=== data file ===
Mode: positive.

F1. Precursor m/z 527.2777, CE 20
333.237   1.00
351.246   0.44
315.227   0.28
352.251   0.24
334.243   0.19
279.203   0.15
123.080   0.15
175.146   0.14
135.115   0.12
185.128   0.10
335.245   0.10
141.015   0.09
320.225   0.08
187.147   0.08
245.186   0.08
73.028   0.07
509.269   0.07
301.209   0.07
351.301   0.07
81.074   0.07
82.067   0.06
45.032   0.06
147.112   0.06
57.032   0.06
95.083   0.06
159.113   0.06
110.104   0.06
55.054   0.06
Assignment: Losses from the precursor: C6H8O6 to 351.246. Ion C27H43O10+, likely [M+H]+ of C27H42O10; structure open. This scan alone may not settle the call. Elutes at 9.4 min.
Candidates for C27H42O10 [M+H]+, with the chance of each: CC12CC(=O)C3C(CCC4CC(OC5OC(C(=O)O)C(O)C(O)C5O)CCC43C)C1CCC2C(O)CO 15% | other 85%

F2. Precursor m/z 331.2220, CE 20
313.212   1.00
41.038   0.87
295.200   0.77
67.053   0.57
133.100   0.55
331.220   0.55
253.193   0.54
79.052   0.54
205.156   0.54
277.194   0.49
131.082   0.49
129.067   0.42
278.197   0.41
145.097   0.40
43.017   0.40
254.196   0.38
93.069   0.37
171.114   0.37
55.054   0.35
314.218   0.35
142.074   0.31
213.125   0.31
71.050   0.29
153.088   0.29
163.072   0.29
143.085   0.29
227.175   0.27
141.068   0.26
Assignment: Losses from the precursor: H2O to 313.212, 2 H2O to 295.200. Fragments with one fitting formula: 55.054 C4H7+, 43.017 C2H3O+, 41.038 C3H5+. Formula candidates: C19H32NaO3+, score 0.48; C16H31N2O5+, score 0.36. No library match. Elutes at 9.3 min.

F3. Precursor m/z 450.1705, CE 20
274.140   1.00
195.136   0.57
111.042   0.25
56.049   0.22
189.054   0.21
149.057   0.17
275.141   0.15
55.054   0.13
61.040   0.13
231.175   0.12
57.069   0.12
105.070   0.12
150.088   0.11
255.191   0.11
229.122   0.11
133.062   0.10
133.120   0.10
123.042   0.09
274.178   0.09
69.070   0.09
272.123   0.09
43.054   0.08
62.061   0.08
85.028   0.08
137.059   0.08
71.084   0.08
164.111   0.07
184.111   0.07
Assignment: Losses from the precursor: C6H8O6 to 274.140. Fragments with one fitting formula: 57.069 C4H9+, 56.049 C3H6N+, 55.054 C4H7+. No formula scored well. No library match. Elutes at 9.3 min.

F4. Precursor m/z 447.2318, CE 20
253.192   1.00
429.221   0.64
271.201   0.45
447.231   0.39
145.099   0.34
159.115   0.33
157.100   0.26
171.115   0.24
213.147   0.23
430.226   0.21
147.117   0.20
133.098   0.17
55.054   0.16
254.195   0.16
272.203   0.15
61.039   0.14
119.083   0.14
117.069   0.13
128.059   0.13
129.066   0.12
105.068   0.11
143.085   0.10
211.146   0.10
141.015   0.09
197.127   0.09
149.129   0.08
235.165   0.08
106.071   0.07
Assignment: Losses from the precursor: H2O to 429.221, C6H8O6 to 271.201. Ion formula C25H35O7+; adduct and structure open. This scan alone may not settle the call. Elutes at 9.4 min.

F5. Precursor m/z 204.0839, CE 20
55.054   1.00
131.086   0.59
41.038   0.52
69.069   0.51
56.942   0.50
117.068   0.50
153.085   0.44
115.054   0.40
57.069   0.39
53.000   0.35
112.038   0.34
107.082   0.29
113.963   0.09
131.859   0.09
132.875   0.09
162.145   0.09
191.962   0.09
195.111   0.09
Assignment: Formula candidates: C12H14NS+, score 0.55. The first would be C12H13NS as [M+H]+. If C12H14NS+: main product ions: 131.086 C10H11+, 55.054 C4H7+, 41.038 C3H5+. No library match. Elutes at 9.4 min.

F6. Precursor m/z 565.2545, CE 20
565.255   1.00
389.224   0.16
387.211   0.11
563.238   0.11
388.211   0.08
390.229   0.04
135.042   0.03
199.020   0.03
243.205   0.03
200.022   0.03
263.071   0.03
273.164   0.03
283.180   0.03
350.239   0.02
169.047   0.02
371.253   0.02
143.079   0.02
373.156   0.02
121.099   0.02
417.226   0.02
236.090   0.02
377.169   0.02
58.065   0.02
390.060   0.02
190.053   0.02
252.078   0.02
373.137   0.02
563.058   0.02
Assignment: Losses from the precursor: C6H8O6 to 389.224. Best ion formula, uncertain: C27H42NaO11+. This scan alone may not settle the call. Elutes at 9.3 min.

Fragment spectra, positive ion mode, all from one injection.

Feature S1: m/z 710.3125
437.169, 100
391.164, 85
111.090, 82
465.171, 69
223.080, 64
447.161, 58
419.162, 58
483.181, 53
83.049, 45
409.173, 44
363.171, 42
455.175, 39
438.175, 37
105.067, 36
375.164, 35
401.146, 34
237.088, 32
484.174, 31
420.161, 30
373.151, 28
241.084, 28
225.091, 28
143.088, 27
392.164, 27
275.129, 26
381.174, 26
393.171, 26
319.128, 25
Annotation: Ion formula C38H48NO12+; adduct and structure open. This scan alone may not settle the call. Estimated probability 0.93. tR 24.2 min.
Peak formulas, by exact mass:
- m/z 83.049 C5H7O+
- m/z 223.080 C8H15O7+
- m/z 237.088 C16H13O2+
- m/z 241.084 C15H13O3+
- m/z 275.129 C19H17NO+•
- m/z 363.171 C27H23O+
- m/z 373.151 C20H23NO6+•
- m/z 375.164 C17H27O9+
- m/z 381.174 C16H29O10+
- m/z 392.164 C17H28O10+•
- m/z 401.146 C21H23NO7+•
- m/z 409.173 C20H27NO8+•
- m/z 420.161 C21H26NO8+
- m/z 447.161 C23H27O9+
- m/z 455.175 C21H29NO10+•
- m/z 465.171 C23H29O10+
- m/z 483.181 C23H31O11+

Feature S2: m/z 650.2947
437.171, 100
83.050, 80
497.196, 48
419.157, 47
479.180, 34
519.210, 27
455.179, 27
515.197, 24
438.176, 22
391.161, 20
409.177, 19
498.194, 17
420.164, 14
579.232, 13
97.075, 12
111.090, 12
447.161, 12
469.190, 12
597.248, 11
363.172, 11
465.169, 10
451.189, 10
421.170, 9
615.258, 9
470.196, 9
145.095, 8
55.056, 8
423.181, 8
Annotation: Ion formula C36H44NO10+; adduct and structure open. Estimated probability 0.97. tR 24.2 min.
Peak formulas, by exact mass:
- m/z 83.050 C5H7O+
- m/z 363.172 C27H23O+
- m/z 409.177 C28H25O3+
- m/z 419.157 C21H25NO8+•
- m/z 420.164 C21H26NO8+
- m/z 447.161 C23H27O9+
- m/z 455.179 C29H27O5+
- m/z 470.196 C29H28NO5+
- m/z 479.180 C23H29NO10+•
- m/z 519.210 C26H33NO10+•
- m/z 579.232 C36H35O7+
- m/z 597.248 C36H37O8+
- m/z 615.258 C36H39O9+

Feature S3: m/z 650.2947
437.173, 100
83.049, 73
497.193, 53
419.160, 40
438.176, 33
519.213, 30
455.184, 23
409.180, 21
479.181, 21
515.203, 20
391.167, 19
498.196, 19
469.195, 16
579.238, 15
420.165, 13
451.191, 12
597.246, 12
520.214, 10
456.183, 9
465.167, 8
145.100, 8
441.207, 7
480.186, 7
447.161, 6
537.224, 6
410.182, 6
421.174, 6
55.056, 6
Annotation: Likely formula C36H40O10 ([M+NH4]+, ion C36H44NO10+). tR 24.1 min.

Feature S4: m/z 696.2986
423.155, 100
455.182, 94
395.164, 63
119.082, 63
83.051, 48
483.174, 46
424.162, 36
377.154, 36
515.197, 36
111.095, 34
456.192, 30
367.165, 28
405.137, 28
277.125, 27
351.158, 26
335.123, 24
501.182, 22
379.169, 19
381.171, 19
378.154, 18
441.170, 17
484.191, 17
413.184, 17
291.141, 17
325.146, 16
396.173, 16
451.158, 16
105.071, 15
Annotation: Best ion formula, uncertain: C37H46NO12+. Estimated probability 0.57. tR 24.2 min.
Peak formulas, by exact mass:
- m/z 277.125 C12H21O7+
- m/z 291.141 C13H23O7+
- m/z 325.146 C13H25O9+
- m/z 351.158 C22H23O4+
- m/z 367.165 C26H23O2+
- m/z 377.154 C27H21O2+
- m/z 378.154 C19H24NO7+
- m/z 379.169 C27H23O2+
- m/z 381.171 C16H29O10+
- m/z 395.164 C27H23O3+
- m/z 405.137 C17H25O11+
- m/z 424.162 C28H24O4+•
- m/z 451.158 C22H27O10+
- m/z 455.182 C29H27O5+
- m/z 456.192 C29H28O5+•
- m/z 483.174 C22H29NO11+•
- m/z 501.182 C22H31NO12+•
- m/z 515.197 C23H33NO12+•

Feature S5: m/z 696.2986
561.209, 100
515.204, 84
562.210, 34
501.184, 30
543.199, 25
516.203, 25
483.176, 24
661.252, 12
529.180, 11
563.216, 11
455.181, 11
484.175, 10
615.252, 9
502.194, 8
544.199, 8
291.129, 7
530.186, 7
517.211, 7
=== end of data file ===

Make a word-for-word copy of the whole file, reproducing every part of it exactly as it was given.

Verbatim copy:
Mode: positive.

F1. Precursor m/z 527.2777, CE 20
333.237   1.00
351.246   0.44
315.227   0.28
352.251   0.24
334.243   0.19
279.203   0.15
123.080   0.15
175.146   0.14
135.115   0.12
185.128   0.10
335.245   0.10
141.015   0.09
320.225   0.08
187.147   0.08
245.186   0.08
73.028   0.07
509.269   0.07
301.209   0.07
351.301   0.07
81.074   0.07
82.067   0.06
45.032   0.06
147.112   0.06
57.032   0.06
95.083   0.06
159.113   0.06
110.104   0.06
55.054   0.06
Assignment: Losses from the precursor: C6H8O6 to 351.246. Ion C27H43O10+, likely [M+H]+ of C27H42O10; structure open. This scan alone may not settle the call. Elutes at 9.4 min.
Candidates for C27H42O10 [M+H]+, with the chance of each: CC12CC(=O)C3C(CCC4CC(OC5OC(C(=O)O)C(O)C(O)C5O)CCC43C)C1CCC2C(O)CO 15% | other 85%

F2. Precursor m/z 331.2220, CE 20
313.212   1.00
41.038   0.87
295.200   0.77
67.053   0.57
133.100   0.55
331.220   0.55
253.193   0.54
79.052   0.54
205.156   0.54
277.194   0.49
131.082   0.49
129.067   0.42
278.197   0.41
145.097   0.40
43.017   0.40
254.196   0.38
93.069   0.37
171.114   0.37
55.054   0.35
314.218   0.35
142.074   0.31
213.125   0.31
71.050   0.29
153.088   0.29
163.072   0.29
143.085   0.29
227.175   0.27
141.068   0.26
Assignment: Losses from the precursor: H2O to 313.212, 2 H2O to 295.200. Fragments with one fitting formula: 55.054 C4H7+, 43.017 C2H3O+, 41.038 C3H5+. Formula candidates: C19H32NaO3+, score 0.48; C16H31N2O5+, score 0.36. No library match. Elutes at 9.3 min.

F3. Precursor m/z 450.1705, CE 20
274.140   1.00
195.136   0.57
111.042   0.25
56.049   0.22
189.054   0.21
149.057   0.17
275.141   0.15
55.054   0.13
61.040   0.13
231.175   0.12
57.069   0.12
105.070   0.12
150.088   0.11
255.191   0.11
229.122   0.11
133.062   0.10
133.120   0.10
123.042   0.09
274.178   0.09
69.070   0.09
272.123   0.09
43.054   0.08
62.061   0.08
85.028   0.08
137.059   0.08
71.084   0.08
164.111   0.07
184.111   0.07
Assignment: Losses from the precursor: C6H8O6 to 274.140. Fragments with one fitting formula: 57.069 C4H9+, 56.049 C3H6N+, 55.054 C4H7+. No formula scored well. No library match. Elutes at 9.3 min.

F4. Precursor m/z 447.2318, CE 20
253.192   1.00
429.221   0.64
271.201   0.45
447.231   0.39
145.099   0.34
159.115   0.33
157.100   0.26
171.115   0.24
213.147   0.23
430.226   0.21
147.117   0.20
133.098   0.17
55.054   0.16
254.195   0.16
272.203   0.15
61.039   0.14
119.083   0.14
117.069   0.13
128.059   0.13
129.066   0.12
105.068   0.11
143.085   0.10
211.146   0.10
141.015   0.09
197.127   0.09
149.129   0.08
235.165   0.08
106.071   0.07
Assignment: Losses from the precursor: H2O to 429.221, C6H8O6 to 271.201. Ion formula C25H35O7+; adduct and structure open. This scan alone may not settle the call. Elutes at 9.4 min.

F5. Precursor m/z 204.0839, CE 20
55.054   1.00
131.086   0.59
41.038   0.52
69.069   0.51
56.942   0.50
117.068   0.50
153.085   0.44
115.054   0.40
57.069   0.39
53.000   0.35
112.038   0.34
107.082   0.29
113.963   0.09
131.859   0.09
132.875   0.09
162.145   0.09
191.962   0.09
195.111   0.09
Assignment: Formula candidates: C12H14NS+, score 0.55. The first would be C12H13NS as [M+H]+. If C12H14NS+: main product ions: 131.086 C10H11+, 55.054 C4H7+, 41.038 C3H5+. No library match. Elutes at 9.4 min.

F6. Precursor m/z 565.2545, CE 20
565.255   1.00
389.224   0.16
387.211   0.11
563.238   0.11
388.211   0.08
390.229   0.04
135.042   0.03
199.020   0.03
243.205   0.03
200.022   0.03
263.071   0.03
273.164   0.03
283.180   0.03
350.239   0.02
169.047   0.02
371.253   0.02
143.079   0.02
373.156   0.02
121.099   0.02
417.226   0.02
236.090   0.02
377.169   0.02
58.065   0.02
390.060   0.02
190.053   0.02
252.078   0.02
373.137   0.02
563.058   0.02
Assignment: Losses from the precursor: C6H8O6 to 389.224. Best ion formula, uncertain: C27H42NaO11+. This scan alone may not settle the call. Elutes at 9.3 min.

Fragment spectra, positive ion mode, all from one injection.

Feature S1: m/z 710.3125
437.169, 100
391.164, 85
111.090, 82
465.171, 69
223.080, 64
447.161, 58
419.162, 58
483.181, 53
83.049, 45
409.173, 44
363.171, 42
455.175, 39
438.175, 37
105.067, 36
375.164, 35
401.146, 34
237.088, 32
484.174, 31
420.161, 30
373.151, 28
241.084, 28
225.091, 28
143.088, 27
392.164, 27
275.129, 26
381.174, 26
393.171, 26
319.128, 25
Annotation: Ion formula C38H48NO12+; adduct and structure open. This scan alone may not settle the call. Estimated probability 0.93. tR 24.2 min.
Peak formulas, by exact mass:
- m/z 83.049 C5H7O+
- m/z 223.080 C8H15O7+
- m/z 237.088 C16H13O2+
- m/z 241.084 C15H13O3+
- m/z 275.129 C19H17NO+•
- m/z 363.171 C27H23O+
- m/z 373.151 C20H23NO6+•
- m/z 375.164 C17H27O9+
- m/z 381.174 C16H29O10+
- m/z 392.164 C17H28O10+•
- m/z 401.146 C21H23NO7+•
- m/z 409.173 C20H27NO8+•
- m/z 420.161 C21H26NO8+
- m/z 447.161 C23H27O9+
- m/z 455.175 C21H29NO10+•
- m/z 465.171 C23H29O10+
- m/z 483.181 C23H31O11+

Feature S2: m/z 650.2947
437.171, 100
83.050, 80
497.196, 48
419.157, 47
479.180, 34
519.210, 27
455.179, 27
515.197, 24
438.176, 22
391.161, 20
409.177, 19
498.194, 17
420.164, 14
579.232, 13
97.075, 12
111.090, 12
447.161, 12
469.190, 12
597.248, 11
363.172, 11
465.169, 10
451.189, 10
421.170, 9
615.258, 9
470.196, 9
145.095, 8
55.056, 8
423.181, 8
Annotation: Ion formula C36H44NO10+; adduct and structure open. Estimated probability 0.97. tR 24.2 min.
Peak formulas, by exact mass:
- m/z 83.050 C5H7O+
- m/z 363.172 C27H23O+
- m/z 409.177 C28H25O3+
- m/z 419.157 C21H25NO8+•
- m/z 420.164 C21H26NO8+
- m/z 447.161 C23H27O9+
- m/z 455.179 C29H27O5+
- m/z 470.196 C29H28NO5+
- m/z 479.180 C23H29NO10+•
- m/z 519.210 C26H33NO10+•
- m/z 579.232 C36H35O7+
- m/z 597.248 C36H37O8+
- m/z 615.258 C36H39O9+

Feature S3: m/z 650.2947
437.173, 100
83.049, 73
497.193, 53
419.160, 40
438.176, 33
519.213, 30
455.184, 23
409.180, 21
479.181, 21
515.203, 20
391.167, 19
498.196, 19
469.195, 16
579.238, 15
420.165, 13
451.191, 12
597.246, 12
520.214, 10
456.183, 9
465.167, 8
145.100, 8
441.207, 7
480.186, 7
447.161, 6
537.224, 6
410.182, 6
421.174, 6
55.056, 6
Annotation: Likely formula C36H40O10 ([M+NH4]+, ion C36H44NO10+). tR 24.1 min.

Feature S4: m/z 696.2986
423.155, 100
455.182, 94
395.164, 63
119.082, 63
83.051, 48
483.174, 46
424.162, 36
377.154, 36
515.197, 36
111.095, 34
456.192, 30
367.165, 28
405.137, 28
277.125, 27
351.158, 26
335.123, 24
501.182, 22
379.169, 19
381.171, 19
378.154, 18
441.170, 17
484.191, 17
413.184, 17
291.141, 17
325.146, 16
396.173, 16
451.158, 16
105.071, 15
Annotation: Best ion formula, uncertain: C37H46NO12+. Estimated probability 0.57. tR 24.2 min.
Peak formulas, by exact mass:
- m/z 277.125 C12H21O7+
- m/z 291.141 C13H23O7+
- m/z 325.146 C13H25O9+
- m/z 351.158 C22H23O4+
- m/z 367.165 C26H23O2+
- m/z 377.154 C27H21O2+
- m/z 378.154 C19H24NO7+
- m/z 379.169 C27H23O2+
- m/z 381.171 C16H29O10+
- m/z 395.164 C27H23O3+
- m/z 405.137 C17H25O11+
- m/z 424.162 C28H24O4+•
- m/z 451.158 C22H27O10+
- m/z 455.182 C29H27O5+
- m/z 456.192 C29H28O5+•
- m/z 483.174 C22H29NO11+•
- m/z 501.182 C22H31NO12+•
- m/z 515.197 C23H33NO12+•

Feature S5: m/z 696.2986
561.209, 100
515.204, 84
562.210, 34
501.184, 30
543.199, 25
516.203, 25
483.176, 24
661.252, 12
529.180, 11
563.216, 11
455.181, 11
484.175, 10
615.252, 9
502.194, 8
544.199, 8
291.129, 7
530.186, 7
517.211, 7